Drop a dress size… and a few friends: How weight loss jealousy wrecks women”s friendships
Women whose New Year resolution is to shed a few pounds should beware – they could find they shed a few friends as well.
Research suggests that those who successfully drop a dress size make others so envious that it could ruin personal relationships.
A third of women admit to being secretly jealous of friends who lose weight – with a sixth actively wishing their friends were fatter than them.
A third of women admit to being jealous of friends who lose weight with a sixth actively wishing their friends were fatter than them
And more than a fifth of those surveyed said they were generally happier in life when they were slimmer than their friends.
The research suggests that even if we say we want the best for our friends, many of us simply cannot help feeling resentful.
And in some cases, the envy is so strong that we go out of our way to encourage our friends to look worse than us.
One in ten respondents admitted they will tell their friends they look slim when they do not, perhaps to discourage them from dieting.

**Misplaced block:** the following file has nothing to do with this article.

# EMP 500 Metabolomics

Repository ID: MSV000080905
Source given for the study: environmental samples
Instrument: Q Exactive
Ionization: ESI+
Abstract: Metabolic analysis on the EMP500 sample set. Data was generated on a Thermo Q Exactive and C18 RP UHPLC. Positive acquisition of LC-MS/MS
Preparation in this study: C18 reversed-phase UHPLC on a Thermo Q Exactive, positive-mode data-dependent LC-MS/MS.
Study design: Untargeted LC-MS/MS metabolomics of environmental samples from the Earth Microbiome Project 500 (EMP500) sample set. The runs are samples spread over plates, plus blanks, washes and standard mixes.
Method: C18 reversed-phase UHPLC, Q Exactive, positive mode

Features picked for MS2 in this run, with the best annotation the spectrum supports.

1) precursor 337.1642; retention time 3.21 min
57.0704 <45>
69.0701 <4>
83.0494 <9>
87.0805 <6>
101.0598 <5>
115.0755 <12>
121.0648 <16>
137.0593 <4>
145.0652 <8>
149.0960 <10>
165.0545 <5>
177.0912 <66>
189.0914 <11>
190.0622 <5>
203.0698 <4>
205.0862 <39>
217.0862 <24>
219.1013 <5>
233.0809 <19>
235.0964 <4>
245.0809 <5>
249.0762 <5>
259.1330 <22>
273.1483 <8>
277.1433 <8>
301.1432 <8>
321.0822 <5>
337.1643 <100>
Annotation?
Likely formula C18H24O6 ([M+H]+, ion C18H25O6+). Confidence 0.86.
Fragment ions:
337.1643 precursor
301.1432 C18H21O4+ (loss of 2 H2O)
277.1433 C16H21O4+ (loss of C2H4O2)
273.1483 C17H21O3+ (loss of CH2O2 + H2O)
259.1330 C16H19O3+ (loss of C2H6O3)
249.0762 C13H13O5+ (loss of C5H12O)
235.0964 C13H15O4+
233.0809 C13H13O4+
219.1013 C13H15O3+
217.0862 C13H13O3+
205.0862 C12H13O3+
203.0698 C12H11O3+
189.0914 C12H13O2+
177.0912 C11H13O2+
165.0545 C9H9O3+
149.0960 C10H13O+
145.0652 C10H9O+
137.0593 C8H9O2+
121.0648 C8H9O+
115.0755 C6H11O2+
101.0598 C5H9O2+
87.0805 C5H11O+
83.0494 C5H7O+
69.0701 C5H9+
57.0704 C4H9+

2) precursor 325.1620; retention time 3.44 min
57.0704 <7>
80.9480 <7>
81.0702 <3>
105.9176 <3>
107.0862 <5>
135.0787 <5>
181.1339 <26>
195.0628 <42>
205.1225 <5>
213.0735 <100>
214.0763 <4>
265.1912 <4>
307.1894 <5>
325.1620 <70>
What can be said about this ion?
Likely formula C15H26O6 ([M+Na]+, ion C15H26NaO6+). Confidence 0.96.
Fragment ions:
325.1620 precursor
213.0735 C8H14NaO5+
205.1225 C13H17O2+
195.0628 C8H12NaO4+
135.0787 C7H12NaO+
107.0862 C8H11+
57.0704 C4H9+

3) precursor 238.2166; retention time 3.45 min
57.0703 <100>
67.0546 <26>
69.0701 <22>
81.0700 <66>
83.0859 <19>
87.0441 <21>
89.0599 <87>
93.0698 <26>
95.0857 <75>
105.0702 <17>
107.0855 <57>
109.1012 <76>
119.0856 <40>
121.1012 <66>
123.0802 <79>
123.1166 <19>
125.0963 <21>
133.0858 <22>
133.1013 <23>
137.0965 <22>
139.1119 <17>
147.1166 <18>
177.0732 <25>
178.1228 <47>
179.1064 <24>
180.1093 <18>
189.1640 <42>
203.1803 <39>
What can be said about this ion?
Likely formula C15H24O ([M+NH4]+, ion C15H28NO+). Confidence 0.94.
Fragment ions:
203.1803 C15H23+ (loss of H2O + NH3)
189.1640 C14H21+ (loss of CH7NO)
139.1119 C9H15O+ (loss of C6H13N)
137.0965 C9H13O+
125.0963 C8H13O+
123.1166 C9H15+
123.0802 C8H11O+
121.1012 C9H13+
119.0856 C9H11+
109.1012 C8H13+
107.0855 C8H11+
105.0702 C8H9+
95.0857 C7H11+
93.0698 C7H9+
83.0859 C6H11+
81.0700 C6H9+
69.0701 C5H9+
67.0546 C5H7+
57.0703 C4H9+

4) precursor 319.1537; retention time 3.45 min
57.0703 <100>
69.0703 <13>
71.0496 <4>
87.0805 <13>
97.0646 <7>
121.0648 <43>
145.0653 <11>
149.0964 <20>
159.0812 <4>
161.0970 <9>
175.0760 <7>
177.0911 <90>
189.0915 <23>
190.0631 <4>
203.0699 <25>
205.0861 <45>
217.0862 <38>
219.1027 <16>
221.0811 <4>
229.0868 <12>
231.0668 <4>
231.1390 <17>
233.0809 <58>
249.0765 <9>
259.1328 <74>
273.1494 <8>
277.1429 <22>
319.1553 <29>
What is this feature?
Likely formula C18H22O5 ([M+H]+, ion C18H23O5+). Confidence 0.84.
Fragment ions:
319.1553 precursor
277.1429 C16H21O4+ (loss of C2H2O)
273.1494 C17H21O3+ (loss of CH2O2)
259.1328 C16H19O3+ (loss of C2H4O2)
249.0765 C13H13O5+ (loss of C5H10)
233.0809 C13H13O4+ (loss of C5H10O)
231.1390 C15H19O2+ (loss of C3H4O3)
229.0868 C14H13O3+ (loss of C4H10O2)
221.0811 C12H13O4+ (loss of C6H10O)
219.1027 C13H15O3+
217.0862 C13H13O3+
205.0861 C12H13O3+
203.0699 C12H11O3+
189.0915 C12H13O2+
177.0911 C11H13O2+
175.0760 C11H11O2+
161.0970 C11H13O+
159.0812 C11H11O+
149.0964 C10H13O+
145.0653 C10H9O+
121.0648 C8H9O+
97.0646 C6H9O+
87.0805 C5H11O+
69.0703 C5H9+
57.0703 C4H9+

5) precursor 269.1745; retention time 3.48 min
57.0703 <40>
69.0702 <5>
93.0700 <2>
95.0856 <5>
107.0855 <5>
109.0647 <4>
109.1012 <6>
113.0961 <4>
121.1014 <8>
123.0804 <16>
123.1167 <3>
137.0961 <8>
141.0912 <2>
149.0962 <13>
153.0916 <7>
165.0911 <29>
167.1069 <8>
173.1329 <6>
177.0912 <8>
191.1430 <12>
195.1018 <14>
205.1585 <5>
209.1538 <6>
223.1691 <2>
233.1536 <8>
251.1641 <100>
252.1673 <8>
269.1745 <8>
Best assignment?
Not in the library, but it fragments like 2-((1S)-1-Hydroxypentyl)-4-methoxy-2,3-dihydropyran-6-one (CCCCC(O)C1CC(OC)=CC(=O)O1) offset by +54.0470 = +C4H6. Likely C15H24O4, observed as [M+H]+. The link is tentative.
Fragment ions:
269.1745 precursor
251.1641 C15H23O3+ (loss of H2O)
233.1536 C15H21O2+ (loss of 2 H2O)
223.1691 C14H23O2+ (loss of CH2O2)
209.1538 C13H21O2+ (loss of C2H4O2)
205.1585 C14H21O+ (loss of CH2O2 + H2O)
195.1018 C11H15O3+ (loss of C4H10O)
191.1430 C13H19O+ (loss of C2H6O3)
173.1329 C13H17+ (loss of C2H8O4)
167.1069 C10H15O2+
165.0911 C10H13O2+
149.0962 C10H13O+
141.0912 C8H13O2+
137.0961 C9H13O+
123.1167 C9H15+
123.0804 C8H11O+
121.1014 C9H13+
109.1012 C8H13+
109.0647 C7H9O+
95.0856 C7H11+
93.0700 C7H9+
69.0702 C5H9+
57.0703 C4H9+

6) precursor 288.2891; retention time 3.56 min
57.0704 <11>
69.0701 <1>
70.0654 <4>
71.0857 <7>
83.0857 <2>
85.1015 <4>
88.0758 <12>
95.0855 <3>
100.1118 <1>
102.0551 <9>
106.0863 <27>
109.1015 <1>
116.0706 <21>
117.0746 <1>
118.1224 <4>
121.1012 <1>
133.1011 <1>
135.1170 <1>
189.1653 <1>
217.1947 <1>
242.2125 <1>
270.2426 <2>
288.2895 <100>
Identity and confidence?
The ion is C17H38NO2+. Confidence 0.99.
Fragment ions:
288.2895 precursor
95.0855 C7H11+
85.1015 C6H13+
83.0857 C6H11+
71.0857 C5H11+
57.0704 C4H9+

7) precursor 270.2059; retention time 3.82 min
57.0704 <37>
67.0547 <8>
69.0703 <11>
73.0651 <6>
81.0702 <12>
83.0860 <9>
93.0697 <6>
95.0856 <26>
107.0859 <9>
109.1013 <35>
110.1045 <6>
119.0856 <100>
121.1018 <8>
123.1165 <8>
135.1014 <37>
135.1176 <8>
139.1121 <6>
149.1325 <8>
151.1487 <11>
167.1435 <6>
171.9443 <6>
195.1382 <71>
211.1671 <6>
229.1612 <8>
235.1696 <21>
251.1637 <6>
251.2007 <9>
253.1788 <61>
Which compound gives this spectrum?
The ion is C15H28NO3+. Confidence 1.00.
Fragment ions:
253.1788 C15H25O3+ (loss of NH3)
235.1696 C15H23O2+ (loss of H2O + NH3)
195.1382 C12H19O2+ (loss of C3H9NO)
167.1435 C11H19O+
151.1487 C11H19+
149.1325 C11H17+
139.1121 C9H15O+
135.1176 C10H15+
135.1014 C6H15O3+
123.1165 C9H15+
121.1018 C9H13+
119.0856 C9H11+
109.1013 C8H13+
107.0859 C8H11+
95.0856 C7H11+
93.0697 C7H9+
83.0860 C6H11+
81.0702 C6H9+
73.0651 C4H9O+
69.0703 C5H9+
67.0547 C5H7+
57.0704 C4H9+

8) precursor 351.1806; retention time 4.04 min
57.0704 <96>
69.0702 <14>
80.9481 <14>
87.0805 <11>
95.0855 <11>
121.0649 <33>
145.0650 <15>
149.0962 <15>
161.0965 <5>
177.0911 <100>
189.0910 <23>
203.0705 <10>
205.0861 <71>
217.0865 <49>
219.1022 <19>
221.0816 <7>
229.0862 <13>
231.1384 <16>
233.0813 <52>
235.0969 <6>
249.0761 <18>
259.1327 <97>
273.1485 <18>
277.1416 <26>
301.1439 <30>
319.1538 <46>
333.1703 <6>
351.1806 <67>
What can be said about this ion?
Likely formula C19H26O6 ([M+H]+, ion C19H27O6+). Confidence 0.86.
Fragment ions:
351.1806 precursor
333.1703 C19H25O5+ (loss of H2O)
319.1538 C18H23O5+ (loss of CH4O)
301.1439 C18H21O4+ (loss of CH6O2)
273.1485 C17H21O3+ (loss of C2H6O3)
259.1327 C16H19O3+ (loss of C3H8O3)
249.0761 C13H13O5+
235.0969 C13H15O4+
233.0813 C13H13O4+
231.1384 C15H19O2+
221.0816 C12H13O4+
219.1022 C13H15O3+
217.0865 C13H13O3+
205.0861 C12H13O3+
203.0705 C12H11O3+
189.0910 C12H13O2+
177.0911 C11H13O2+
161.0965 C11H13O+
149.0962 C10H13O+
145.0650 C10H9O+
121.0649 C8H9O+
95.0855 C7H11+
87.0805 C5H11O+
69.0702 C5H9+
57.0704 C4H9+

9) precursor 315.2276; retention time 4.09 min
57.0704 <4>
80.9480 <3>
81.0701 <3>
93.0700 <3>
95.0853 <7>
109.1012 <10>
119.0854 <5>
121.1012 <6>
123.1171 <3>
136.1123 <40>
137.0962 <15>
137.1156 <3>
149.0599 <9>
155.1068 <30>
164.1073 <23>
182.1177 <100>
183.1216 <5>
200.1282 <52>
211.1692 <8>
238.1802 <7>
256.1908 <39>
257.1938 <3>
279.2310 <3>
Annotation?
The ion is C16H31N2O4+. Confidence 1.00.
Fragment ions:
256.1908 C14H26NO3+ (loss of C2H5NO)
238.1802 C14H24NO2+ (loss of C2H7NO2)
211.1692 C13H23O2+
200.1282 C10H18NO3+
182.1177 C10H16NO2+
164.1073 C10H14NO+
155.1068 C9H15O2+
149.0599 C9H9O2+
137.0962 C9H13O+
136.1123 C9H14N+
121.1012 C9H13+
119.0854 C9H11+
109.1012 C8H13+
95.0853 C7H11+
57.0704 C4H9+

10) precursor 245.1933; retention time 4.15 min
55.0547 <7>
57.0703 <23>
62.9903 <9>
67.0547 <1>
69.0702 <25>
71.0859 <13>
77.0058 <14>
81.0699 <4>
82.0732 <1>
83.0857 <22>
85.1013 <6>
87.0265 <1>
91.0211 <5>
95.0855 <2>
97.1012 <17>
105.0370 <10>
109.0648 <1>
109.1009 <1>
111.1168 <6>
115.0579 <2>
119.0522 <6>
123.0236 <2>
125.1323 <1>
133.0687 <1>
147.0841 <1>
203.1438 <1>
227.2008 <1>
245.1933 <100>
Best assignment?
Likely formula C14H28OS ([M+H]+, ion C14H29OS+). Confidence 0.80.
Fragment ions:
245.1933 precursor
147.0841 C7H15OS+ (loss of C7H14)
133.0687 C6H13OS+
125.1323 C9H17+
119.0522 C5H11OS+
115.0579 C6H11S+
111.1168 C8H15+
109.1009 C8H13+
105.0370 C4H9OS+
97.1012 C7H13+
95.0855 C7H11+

At times the envy is so bad some women actively encourage their friends to look worse than us
And of those aged 16 and 17, a third said they often ‘tag’ friends in unflattering photos on Facebook.
Krishna Soma, chief pharmacist at Chemist Direct, said: ‘Putting aesthetics aide, people should consider the health implications of excessive fat consumption.
‘While your successful weight loss may remind others of their own insecurities, remember how much healthier and happier you are.
‘People often try to resist change, so try soothing the anxieties of friends and family, as they probably don’t even realise their own negative reactions.’
The survey of 10,000 adults, carried out by weight-loss treatment BioAPP, also showed that most women, 93 per cent, do not think they would have more friends if they were slimmer.
Shockingly, more than 40 per cent of 16- to 17-year-olds said they have been on a diet to avoid being seen as the ‘fat friend’.
Researchers also found many slimmers were being put under pressure to eat more by friends and family.
Two thirds of British adults with a waistband of 38 inches or above say they regularly fall off the ‘diet wagon’ because of pressure from loved ones. A third said they were actively encouraged to eat second helpings of ‘bad’ foods while they are trying to lose weight.
More than 15 per cent of people in this size category even accuse their family and friends of serving them larger food portions on purpose.